Canadian dollar hits 1-month low as risk appetite wavers
* Canadian dollar falls 0.2% against greenback
* Touches weakest level since July 18 at 1.3003
* Canadian retail sales rise 1.1% in June
* 10-year yield touches four-week high
TORONTO, Aug 19 (Reuters) - The Canadian dollar extended this week's decline against its U.S. counterpart on Friday as oil prices fell and safe-haven demand boosted the greenback, while domestic data showed retail sales rising more than expected in June.
The U.S. dollar index .DXY surged and was on track for its biggest weekly gain since April 2020 as investors worried about a further economic slowdown after Federal Reserve officials reiterated the need for higher interest rates.
The price of oil, one of Canada's major exports, slipped after two days of gains as a strong U.S. dollar and concerns about a global economic slowdown weighed.
U.S. crude CLc1 prices fell 1.3% to $89.36 a barrel, while the Canadian dollar CAD= was trading 0.2% lower at 1.2975 to the greenback, or 77.07 U.S. cents, after touching its weakest level since July 18 at 1.3003.
For the week, the currency was on track to decline 1.6%.
Canadian retail sales rose 1.1% in June from May, beating estimates for a 0.3% gain, on higher sales at gasoline stations, as well as motor vehicle and parts dealers, Statistics Canada data showed. A preliminary estimate was for sales to decline 0.2% in July.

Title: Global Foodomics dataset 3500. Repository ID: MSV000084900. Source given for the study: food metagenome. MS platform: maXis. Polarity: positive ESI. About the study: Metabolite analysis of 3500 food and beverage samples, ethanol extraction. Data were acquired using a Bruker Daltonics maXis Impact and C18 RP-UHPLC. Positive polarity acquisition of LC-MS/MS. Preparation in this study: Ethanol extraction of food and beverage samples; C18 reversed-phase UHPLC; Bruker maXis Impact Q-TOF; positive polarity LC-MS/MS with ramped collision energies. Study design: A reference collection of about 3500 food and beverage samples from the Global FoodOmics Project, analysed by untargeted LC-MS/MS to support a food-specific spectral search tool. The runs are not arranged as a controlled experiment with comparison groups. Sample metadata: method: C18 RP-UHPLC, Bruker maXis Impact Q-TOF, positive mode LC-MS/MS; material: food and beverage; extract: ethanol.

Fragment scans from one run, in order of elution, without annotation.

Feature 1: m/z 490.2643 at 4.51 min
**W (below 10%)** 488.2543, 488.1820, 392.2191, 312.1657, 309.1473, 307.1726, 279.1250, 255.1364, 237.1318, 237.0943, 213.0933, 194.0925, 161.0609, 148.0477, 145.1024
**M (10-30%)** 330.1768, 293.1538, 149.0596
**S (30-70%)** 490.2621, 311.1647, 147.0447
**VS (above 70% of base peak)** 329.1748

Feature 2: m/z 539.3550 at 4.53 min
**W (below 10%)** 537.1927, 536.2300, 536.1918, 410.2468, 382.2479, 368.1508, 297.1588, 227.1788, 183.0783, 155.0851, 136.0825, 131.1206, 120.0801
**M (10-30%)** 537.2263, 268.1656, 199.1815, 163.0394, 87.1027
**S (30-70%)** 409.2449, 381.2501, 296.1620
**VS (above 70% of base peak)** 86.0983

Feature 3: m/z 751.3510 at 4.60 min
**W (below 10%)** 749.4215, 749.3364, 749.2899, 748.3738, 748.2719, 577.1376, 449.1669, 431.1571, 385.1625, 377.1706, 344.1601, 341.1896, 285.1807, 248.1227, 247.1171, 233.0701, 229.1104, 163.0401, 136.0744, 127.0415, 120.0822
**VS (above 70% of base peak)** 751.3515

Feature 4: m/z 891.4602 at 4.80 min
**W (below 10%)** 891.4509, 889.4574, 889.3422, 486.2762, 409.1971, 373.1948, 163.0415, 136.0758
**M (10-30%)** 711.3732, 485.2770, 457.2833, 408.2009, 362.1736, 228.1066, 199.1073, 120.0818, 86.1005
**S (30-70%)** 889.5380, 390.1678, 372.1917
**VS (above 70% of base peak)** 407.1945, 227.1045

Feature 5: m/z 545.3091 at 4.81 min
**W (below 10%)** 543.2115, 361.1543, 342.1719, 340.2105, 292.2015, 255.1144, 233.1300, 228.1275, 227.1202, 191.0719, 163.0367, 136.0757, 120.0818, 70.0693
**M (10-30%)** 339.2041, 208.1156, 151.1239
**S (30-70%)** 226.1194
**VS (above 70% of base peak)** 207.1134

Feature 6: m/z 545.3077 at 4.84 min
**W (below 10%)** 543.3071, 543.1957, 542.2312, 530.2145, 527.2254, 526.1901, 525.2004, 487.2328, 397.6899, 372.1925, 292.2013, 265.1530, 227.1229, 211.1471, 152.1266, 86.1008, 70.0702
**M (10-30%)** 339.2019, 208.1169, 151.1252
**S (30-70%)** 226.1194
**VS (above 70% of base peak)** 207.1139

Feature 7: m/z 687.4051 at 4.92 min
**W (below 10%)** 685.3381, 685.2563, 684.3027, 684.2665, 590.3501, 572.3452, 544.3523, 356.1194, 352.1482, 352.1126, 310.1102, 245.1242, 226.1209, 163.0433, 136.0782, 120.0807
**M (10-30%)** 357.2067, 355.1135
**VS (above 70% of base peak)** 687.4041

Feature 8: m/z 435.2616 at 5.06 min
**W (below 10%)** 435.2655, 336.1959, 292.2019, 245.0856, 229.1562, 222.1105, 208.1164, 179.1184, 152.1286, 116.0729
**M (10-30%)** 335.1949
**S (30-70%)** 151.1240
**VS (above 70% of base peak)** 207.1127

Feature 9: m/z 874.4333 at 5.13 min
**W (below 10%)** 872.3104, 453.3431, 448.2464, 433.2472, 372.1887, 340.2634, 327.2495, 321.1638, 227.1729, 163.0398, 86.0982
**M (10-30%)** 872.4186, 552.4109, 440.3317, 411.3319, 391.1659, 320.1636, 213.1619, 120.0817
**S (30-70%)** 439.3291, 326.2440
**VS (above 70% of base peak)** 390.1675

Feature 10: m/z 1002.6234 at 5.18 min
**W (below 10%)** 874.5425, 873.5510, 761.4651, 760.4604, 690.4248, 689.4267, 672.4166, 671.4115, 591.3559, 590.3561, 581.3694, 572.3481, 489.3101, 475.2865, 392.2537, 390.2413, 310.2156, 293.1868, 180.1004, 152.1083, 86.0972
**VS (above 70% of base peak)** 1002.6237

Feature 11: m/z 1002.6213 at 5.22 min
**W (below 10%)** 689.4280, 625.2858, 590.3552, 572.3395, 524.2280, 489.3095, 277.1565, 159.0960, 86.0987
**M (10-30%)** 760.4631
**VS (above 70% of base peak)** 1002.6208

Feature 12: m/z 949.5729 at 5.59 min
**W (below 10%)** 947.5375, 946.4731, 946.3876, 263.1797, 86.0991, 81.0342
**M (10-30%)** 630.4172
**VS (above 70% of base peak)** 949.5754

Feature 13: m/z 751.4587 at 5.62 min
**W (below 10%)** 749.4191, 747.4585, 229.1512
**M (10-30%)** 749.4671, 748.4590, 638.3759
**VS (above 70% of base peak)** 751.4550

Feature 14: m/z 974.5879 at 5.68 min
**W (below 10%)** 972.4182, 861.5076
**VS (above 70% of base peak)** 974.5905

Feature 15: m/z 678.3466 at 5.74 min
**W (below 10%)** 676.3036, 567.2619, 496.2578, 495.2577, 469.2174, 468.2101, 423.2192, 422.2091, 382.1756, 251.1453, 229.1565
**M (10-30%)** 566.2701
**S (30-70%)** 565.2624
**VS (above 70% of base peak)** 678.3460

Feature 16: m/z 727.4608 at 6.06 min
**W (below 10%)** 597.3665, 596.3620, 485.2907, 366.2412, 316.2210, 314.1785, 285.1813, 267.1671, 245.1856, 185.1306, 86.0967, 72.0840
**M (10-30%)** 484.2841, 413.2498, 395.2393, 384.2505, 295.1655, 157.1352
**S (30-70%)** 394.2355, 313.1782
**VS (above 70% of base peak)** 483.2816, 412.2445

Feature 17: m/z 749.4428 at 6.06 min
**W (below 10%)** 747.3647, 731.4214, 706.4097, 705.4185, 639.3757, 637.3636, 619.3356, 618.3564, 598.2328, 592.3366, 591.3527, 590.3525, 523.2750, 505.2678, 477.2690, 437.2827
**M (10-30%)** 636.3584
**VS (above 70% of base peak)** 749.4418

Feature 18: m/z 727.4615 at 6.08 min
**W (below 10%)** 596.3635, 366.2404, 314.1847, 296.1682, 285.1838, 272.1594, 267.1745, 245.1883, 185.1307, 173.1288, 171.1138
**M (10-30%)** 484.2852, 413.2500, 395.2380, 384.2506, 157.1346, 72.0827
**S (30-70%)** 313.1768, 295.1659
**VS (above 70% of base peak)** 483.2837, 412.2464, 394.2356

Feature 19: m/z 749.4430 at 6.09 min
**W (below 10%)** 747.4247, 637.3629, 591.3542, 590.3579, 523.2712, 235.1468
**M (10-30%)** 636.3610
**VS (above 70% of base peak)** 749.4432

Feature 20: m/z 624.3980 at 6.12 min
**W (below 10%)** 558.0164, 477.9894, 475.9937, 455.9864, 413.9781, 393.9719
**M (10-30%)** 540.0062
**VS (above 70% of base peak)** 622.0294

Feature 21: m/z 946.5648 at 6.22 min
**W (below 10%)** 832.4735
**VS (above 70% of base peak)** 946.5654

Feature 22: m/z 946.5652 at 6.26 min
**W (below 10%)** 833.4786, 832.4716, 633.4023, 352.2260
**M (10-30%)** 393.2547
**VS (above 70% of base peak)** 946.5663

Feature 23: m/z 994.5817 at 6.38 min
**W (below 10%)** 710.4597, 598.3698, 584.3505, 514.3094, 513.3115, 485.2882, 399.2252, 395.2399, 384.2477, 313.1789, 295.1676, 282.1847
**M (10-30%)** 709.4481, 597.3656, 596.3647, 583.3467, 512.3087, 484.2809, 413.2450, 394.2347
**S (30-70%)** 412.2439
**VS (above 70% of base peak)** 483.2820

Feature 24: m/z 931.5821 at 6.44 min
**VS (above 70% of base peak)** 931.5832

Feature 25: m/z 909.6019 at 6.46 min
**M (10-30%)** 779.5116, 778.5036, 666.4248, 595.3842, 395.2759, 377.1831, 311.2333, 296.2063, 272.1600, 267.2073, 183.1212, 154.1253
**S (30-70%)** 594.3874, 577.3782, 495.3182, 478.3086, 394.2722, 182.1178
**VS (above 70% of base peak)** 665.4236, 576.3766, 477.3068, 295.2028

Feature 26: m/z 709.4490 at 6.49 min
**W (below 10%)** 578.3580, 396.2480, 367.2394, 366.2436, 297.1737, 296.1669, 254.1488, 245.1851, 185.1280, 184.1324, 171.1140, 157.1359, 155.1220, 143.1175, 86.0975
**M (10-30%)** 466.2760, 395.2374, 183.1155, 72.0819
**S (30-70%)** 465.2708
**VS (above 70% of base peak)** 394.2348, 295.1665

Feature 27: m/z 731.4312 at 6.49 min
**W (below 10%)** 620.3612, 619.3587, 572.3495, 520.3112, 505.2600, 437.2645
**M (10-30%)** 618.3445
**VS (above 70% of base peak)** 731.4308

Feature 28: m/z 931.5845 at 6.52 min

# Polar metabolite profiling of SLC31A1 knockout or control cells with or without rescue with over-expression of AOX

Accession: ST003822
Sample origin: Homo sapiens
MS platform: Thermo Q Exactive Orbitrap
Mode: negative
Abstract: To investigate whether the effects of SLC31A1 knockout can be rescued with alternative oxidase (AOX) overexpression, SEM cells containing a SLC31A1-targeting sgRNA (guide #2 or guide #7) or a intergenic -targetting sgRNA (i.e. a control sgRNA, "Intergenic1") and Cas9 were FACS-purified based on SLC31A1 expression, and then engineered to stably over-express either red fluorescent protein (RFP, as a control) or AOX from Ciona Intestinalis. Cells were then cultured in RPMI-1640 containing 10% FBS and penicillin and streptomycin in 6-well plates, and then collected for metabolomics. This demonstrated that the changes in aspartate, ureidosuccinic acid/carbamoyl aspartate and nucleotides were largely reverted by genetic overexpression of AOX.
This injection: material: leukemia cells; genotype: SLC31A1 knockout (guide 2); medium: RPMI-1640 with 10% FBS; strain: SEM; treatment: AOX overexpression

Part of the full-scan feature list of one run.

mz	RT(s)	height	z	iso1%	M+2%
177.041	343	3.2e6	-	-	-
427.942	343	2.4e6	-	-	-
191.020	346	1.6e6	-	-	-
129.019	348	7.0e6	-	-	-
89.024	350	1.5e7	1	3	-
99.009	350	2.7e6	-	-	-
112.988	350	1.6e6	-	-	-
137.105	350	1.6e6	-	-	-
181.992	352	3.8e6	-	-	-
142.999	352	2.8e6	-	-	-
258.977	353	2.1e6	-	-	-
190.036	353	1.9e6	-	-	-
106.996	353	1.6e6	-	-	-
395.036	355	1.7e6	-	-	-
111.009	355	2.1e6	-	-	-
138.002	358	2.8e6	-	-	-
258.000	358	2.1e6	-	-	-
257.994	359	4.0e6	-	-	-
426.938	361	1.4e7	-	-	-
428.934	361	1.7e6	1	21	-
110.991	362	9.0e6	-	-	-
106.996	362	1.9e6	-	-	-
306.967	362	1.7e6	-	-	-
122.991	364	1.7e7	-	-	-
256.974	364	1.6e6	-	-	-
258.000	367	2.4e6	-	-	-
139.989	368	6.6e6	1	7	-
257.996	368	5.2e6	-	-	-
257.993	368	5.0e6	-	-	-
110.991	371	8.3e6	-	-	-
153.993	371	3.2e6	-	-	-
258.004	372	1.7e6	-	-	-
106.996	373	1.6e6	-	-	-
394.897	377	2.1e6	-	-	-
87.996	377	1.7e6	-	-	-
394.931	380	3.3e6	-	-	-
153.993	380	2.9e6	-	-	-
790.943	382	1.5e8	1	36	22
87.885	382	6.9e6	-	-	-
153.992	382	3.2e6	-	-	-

Data earlier this week showed that Canada's annual inflation rate slowed in July but measures of underlying inflation heated up.
Canadian inflation is not likely to return to the central bank's 2% target until 2024 after possibly peaking in June, as less volatile items like wages and rent displace energy as key sources of price pressure, analysts say.
Canadian government bond yields were higher across the curve, tracking the move in U.S. Treasuries. The 10-year CA10YT=RR touched its highest since July 22 at 2.963% before dipping to 2.916%, up 7.5 basis points on the day.
Reporting by Fergal Smith; Editing by Paul Simao